Bolsonaro targets Brazil minorities, rewards farm lobby on first day in office
The government of newly inaugurated President Jair Bolsonaro set to work quickly on Wednesday, issuing decrees that lift protections for minorities and reward his allies in agribusiness, while forging closer political ties with the US.
Bolsonaro, a former army captain and seven-term congressman, won elections in October and was sworn in on Tuesday as Brazil's first far-right president since a military dictatorship gave way to civilian rule in 1985.
In his first order since taking over, Brazil’s new leader stripped the agency in charge of indigenous affairs of the responsibility to demarcate native lands, handing those powers over to the agriculture ministry.
The gift to the powerful agribusiness sector enraged environmentalists already worried by Bolsonaro's plans to loosen protections of the Amazon rainforest and remove Brazil's support for the Paris Agreement on climate change.
Areas set aside for "Quilombolas", as descendants of former slaves are known, will also be affected by Bolsonaro’s decision.
Another order removed the concerns of the LGBT community from consideration by the new human rights ministry, headed by an ultraconservative evangelical pastor.
Damares Alves, the new human rights minister, did not discuss the LGBT order in her first address on the job, but the evangelical pastor has insisted over the years that "the Brazilian family is being threatened".
On Wednesday, she said: "The state is lay, but this minister is terribly Christian."
Bolsonaro has strongly criticised what he calls "gender-based ideology", describing it is a threat to Brazil's Christian values.
The newspaper Folha de S.Paulo said Bolsonaro was later expected to announce the closing of an agency within the education ministry that has been aimed at promoting diversity in public schools and universities.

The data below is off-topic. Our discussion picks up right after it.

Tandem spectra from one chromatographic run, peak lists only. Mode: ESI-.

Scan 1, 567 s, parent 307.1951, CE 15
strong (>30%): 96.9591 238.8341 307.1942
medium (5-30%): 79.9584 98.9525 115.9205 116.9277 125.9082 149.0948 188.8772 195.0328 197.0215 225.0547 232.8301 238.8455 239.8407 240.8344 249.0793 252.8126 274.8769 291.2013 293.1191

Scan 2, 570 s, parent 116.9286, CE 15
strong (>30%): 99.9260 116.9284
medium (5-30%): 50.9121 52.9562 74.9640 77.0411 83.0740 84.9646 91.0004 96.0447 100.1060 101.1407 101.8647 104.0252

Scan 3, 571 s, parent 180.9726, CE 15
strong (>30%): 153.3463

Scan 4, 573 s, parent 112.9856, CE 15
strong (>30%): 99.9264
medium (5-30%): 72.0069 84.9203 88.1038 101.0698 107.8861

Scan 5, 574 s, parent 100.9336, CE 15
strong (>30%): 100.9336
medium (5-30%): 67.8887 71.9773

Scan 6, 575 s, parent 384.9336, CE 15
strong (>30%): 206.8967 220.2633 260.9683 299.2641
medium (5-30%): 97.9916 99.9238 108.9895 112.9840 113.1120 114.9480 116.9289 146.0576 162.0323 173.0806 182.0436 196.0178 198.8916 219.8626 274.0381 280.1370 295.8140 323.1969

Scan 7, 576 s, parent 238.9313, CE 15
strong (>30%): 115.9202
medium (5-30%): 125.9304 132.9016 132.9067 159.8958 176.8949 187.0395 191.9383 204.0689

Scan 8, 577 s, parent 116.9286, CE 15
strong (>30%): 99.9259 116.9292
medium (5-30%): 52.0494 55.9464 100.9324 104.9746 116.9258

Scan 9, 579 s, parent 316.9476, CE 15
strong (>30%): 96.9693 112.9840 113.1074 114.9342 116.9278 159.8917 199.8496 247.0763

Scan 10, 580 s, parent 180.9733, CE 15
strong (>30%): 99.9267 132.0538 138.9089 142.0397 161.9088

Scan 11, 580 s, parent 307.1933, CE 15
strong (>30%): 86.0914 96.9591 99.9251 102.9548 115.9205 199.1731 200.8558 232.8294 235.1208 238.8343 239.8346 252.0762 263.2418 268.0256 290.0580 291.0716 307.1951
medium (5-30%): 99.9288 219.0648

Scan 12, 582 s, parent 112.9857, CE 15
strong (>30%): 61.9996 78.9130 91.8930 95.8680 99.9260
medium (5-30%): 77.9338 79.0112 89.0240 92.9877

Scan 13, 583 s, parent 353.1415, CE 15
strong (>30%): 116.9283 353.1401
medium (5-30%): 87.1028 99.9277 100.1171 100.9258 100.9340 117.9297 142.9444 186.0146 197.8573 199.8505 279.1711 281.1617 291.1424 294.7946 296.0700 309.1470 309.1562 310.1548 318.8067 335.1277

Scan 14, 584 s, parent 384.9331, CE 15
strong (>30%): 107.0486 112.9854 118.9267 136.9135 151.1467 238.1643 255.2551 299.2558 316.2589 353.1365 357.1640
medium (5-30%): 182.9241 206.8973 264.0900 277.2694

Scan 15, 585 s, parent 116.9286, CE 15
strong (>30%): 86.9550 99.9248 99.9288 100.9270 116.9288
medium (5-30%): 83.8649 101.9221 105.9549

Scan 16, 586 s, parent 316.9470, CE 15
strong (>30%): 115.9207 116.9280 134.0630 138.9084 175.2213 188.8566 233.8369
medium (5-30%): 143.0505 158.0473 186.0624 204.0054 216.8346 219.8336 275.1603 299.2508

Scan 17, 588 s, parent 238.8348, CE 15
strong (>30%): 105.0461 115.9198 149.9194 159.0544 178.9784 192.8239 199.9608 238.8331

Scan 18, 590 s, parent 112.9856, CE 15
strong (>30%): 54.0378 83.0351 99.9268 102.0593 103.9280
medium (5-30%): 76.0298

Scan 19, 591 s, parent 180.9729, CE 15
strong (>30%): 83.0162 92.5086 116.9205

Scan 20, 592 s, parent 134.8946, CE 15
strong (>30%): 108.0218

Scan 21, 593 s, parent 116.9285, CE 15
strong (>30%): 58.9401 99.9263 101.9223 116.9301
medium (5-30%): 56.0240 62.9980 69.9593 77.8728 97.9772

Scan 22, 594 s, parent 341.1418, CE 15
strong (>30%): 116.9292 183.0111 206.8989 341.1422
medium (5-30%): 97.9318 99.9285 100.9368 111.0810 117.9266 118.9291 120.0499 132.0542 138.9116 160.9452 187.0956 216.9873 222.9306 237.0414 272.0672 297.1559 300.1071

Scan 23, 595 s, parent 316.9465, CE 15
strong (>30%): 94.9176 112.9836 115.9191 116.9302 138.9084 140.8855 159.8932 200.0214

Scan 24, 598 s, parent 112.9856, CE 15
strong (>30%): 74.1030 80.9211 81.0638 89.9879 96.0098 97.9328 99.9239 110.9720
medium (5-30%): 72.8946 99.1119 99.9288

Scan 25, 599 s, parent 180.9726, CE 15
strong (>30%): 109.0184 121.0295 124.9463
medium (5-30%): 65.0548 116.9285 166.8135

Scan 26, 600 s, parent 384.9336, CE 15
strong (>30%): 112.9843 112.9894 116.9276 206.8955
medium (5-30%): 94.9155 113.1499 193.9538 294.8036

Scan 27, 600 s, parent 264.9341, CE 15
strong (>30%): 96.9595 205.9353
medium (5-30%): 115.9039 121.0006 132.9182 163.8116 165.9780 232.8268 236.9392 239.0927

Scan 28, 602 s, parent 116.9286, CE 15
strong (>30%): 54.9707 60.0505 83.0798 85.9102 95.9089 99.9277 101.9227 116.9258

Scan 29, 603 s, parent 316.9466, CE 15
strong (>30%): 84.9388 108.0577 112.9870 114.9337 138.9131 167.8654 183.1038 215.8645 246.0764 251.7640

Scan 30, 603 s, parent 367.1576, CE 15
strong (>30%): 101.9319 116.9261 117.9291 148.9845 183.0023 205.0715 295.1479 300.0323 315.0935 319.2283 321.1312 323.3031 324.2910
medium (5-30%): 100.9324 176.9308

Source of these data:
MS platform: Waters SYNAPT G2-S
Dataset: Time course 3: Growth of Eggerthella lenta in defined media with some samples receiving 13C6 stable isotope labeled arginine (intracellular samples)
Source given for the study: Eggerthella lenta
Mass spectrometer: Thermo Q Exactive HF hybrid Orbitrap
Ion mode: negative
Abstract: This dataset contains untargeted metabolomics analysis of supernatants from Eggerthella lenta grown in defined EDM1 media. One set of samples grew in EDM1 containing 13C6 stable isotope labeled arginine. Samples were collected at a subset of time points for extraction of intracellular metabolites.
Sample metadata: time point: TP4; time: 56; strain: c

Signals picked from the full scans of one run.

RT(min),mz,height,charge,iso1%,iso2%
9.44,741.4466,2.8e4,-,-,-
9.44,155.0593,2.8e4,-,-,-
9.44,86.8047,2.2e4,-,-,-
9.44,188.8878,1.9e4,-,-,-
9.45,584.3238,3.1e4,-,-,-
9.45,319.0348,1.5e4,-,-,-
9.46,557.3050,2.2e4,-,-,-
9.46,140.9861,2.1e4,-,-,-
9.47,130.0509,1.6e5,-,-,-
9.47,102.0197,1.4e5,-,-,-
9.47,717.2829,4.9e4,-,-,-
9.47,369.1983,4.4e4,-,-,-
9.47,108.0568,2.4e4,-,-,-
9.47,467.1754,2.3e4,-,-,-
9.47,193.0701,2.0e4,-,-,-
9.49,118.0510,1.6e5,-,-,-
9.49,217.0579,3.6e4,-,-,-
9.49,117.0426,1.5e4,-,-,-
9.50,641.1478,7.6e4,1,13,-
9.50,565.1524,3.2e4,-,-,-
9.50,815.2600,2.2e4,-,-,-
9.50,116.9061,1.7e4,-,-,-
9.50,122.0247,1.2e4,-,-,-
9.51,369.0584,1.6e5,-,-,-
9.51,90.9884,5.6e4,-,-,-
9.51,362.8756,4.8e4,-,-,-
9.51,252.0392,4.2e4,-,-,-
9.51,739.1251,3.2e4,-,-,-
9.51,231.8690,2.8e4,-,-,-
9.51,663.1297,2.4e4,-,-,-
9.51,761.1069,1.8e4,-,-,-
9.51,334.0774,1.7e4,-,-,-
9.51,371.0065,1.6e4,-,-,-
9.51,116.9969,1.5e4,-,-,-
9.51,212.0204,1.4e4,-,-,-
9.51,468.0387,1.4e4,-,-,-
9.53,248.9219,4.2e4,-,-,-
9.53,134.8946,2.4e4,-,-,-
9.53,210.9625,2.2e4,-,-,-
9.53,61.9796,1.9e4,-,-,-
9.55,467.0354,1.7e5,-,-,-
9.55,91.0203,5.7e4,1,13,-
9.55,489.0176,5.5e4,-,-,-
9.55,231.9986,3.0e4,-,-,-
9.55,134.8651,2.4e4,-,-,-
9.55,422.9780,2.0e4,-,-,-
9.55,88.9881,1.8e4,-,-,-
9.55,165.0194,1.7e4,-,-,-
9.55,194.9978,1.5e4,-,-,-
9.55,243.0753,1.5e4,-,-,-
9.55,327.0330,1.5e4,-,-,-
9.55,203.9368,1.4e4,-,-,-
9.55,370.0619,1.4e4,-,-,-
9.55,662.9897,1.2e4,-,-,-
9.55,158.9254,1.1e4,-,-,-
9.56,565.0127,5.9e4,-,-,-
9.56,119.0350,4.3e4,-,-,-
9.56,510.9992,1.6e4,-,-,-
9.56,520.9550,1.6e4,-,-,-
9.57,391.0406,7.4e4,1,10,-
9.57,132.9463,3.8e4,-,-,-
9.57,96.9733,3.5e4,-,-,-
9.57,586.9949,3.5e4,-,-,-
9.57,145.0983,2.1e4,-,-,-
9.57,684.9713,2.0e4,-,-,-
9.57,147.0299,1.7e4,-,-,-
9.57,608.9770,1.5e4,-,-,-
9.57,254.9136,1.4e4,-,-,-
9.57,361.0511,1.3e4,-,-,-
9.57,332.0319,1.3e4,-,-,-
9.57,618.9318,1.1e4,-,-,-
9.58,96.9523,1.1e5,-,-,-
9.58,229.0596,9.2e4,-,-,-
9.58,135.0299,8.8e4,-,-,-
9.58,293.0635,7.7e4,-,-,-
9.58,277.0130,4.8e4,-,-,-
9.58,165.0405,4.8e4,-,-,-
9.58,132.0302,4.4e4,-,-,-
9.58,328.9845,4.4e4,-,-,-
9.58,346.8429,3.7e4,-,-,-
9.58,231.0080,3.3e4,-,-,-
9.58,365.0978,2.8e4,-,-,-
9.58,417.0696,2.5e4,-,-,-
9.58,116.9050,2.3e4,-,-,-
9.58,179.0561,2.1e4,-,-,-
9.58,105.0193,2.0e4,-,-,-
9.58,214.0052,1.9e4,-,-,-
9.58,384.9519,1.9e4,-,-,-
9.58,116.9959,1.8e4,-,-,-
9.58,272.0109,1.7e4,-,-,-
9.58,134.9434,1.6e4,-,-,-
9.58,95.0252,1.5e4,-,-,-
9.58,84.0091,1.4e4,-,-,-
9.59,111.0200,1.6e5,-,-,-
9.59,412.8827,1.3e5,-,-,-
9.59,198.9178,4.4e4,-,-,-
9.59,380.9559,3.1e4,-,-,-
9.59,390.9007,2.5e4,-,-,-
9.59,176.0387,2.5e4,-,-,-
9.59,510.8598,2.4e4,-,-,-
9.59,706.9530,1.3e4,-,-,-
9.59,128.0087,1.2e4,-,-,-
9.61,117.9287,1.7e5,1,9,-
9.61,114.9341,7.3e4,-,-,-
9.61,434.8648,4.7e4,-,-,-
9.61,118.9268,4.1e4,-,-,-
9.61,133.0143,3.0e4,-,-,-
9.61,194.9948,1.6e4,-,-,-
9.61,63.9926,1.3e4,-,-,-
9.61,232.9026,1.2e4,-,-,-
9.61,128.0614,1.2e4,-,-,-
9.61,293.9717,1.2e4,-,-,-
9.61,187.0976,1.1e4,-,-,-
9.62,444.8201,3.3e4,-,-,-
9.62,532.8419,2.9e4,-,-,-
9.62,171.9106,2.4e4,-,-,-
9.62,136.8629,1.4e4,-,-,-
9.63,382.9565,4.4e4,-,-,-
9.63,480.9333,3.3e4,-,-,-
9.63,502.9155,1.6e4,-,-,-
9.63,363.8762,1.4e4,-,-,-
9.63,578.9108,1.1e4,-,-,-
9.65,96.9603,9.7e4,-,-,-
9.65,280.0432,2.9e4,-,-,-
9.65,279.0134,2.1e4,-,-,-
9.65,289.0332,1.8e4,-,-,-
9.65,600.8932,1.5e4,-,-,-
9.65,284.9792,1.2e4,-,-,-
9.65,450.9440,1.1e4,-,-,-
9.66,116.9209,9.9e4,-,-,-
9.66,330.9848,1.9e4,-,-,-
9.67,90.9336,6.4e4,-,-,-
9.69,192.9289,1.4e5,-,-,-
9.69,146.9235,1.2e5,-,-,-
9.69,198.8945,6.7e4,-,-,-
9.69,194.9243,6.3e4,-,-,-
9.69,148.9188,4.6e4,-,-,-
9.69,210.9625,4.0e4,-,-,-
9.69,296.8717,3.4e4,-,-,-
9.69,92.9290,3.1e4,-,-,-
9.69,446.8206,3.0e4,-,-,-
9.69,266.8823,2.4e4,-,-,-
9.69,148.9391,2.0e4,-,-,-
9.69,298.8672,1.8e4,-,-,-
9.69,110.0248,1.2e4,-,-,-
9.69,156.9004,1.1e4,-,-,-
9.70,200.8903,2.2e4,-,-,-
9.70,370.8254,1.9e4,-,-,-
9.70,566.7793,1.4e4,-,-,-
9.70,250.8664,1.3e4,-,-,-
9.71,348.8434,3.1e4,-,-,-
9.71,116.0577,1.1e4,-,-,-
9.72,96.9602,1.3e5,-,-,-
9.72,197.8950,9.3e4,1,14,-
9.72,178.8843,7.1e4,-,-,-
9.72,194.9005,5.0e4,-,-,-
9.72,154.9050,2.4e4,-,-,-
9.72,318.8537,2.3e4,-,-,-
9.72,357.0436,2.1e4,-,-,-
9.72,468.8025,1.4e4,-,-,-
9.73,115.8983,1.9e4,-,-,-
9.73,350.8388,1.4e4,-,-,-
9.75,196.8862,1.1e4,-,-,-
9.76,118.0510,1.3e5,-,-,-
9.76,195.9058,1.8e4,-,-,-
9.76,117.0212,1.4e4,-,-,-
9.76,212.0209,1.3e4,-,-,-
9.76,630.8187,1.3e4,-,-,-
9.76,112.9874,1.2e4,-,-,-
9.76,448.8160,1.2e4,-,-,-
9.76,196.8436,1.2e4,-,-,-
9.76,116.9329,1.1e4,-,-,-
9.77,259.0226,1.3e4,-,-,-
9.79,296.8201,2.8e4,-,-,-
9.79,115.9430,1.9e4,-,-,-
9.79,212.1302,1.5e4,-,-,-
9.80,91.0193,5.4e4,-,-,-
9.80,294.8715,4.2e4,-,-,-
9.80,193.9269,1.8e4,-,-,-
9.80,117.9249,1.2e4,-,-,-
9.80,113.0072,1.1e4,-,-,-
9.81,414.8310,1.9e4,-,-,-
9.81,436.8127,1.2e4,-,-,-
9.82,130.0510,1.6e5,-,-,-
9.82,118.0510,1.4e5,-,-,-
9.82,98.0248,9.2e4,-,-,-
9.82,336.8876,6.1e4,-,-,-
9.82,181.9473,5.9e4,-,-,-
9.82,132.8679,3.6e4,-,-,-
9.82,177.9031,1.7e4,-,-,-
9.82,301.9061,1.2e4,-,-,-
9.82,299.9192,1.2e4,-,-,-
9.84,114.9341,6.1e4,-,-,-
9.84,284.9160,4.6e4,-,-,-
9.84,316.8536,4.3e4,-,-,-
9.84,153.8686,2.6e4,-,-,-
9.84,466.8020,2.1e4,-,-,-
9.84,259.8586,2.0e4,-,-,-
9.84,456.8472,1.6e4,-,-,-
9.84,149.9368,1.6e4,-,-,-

Affinity with Trump
Bolsonaro's rise to power culminates a swing to conservative rule in Latin America that has isolated leftist-ruled countries such as Venezuela, Cuba and Nicaragua.
Pompeo later told Brazil’s new Foreign Minister Ernesto Araujo that the affinity between Trump and Bolsonaro created “a truly transformative opportunity” for relations between Washington and Brasilia.
"We have an opportunity to work alongside each other against authoritarian regimes," he added after discussing Venezuela with Araujo.
Bolsonaro was elected on a platform to clean up Brazilian politics, and he put the country's top anti-corruption figure, Sergio Moro, in charge of a justice ministry beefed up to fight graft and battle organised crime.
Moro, a former federal judge who spearheaded the "Car Wash" corruption trials that put former leftist President Luiz Inacio Lula da Silva and other high-profile politicians in jail, said on Wednesday he would help usher in a new era of law and order.
"The top mission given to me by the president was clear: end impunity for corruption cases and combat organised crime to reduce violent crimes," Moro said after being sworn in.
The administration would propose an ambitious anti-crime bill to Congress next month that would stiffen prison sentences, Moro said.
While Bolsonaro surprised Brazil's political establishment by surging to victory over a leftist coalition led by Lula's Workers Party, he takes office with the lowest approval rating of any new Brazilian president, according to a Datafolha poll Tuesday.
That suggests he will have an uphill battle to enact his agenda of austerity measures to bring down a budget deficit of about 180 billion reais ($47.31 billion) that has investors worried.
To pass legislation, he is expected to rely on lobbies in Congress representing the interests of agribusiness and a burgeoning evangelical movement, instead of reaching out to the leaders of other parties.
Markets are optimistic that Bolsonaro's economic team, led by former investment banker Paulo Guedes, will succeed in passing reforms needed to reduce the deficit and restore confidence and growth to a slow-moving economy.
One of Bolsonaro's first steps was to decree a lower-than-expected increase to the minimum wage for this year, to 998 reais ($260) a month from 954 reais.
Laying out his priorities as finance minister, Guedes singled out pension reform as the most pressing issue facing Brazil.
The University of Chicago-trained economist vowed to slash the state's outsize role in the economy, cut taxes, carry out privatisations and tame what he said was excessive government spending.
Shares in the country's largest utility Centrais Eletricas Brasileiras jumped over 10% after Bento Albuquerque, the new energy minister, said the company would be partially privatised.
Doing even better was gun manufacturer Forjas Taurus, whose shares rose 27% on Bolsonaro's plan to ease gun controls, to help Brazilians arm themselves in self-defence against crime.
(FRANCE 24 with AP, REUTERS)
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